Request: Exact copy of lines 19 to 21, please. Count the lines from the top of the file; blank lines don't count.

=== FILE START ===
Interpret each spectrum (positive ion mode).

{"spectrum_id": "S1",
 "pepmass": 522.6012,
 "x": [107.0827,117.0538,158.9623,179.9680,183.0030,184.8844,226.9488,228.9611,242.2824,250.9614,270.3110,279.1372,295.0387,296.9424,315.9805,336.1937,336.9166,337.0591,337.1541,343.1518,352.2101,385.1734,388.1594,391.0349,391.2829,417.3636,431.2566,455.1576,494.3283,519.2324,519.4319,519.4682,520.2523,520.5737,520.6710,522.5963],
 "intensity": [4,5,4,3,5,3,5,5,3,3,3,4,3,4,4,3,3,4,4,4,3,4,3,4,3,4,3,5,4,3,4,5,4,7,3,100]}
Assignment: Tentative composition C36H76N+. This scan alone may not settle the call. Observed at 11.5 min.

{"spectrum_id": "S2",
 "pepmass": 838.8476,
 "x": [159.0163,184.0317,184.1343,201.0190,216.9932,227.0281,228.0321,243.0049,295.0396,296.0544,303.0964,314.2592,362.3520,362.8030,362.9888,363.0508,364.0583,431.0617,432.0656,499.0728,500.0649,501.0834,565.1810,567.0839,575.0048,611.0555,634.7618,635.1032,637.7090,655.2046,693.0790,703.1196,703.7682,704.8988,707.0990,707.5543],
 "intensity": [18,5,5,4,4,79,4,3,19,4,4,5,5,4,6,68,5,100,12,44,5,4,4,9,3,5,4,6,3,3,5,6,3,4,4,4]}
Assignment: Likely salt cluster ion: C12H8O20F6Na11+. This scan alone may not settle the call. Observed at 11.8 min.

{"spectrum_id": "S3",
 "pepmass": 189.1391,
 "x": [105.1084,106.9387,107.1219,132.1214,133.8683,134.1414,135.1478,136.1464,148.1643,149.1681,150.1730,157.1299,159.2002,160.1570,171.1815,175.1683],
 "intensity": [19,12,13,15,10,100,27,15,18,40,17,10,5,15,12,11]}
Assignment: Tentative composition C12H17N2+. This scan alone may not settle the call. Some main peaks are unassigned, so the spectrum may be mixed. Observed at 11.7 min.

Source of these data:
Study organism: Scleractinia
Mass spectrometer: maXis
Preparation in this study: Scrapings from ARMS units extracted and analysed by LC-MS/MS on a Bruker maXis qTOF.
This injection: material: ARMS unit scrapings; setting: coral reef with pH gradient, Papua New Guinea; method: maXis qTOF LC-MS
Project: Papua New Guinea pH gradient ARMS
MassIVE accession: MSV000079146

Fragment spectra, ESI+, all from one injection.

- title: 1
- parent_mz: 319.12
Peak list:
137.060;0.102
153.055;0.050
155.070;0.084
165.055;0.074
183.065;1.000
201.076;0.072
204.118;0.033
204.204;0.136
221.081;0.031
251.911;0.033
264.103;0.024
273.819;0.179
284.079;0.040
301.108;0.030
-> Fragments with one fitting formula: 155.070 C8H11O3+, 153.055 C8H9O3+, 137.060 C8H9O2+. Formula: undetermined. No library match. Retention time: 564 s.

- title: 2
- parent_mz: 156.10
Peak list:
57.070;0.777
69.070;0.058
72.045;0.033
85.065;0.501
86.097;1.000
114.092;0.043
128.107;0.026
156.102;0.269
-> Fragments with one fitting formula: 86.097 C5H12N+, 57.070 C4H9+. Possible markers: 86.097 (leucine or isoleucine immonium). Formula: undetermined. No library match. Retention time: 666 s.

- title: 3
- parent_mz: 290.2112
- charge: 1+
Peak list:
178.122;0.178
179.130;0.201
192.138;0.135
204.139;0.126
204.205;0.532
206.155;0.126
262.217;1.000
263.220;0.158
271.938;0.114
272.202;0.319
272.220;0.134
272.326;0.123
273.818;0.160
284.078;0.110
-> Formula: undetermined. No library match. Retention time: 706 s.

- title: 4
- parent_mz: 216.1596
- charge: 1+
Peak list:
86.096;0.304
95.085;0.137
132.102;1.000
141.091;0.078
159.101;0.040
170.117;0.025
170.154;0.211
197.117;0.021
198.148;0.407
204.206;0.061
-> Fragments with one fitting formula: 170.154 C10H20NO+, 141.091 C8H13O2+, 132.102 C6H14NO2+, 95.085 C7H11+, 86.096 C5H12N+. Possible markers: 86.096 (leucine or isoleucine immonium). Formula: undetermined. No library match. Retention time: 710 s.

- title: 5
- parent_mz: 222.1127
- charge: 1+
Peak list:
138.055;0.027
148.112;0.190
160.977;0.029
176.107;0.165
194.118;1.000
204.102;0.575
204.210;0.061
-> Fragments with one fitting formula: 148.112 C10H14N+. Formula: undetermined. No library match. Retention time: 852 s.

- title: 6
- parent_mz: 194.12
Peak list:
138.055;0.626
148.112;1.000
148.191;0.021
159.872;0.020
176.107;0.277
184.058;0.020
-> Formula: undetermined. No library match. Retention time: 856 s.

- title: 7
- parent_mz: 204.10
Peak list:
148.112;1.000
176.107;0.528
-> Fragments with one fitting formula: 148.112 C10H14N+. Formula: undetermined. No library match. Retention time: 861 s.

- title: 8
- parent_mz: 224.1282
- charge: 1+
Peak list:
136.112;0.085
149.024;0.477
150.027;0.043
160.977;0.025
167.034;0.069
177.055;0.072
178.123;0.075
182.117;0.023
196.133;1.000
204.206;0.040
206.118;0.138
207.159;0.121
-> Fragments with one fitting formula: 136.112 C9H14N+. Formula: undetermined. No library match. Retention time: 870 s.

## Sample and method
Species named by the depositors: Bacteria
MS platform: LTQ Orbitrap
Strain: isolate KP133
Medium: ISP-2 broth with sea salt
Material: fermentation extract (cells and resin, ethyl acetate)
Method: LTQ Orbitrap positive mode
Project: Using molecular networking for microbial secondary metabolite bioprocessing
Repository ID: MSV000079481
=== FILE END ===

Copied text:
Mass spectrometer: maXis
Preparation in this study: Scrapings from ARMS units extracted and analysed by LC-MS/MS on a Bruker maXis qTOF.
This injection: material: ARMS unit scrapings; setting: coral reef with pH gradient, Papua New Guinea; method: maXis qTOF LC-MS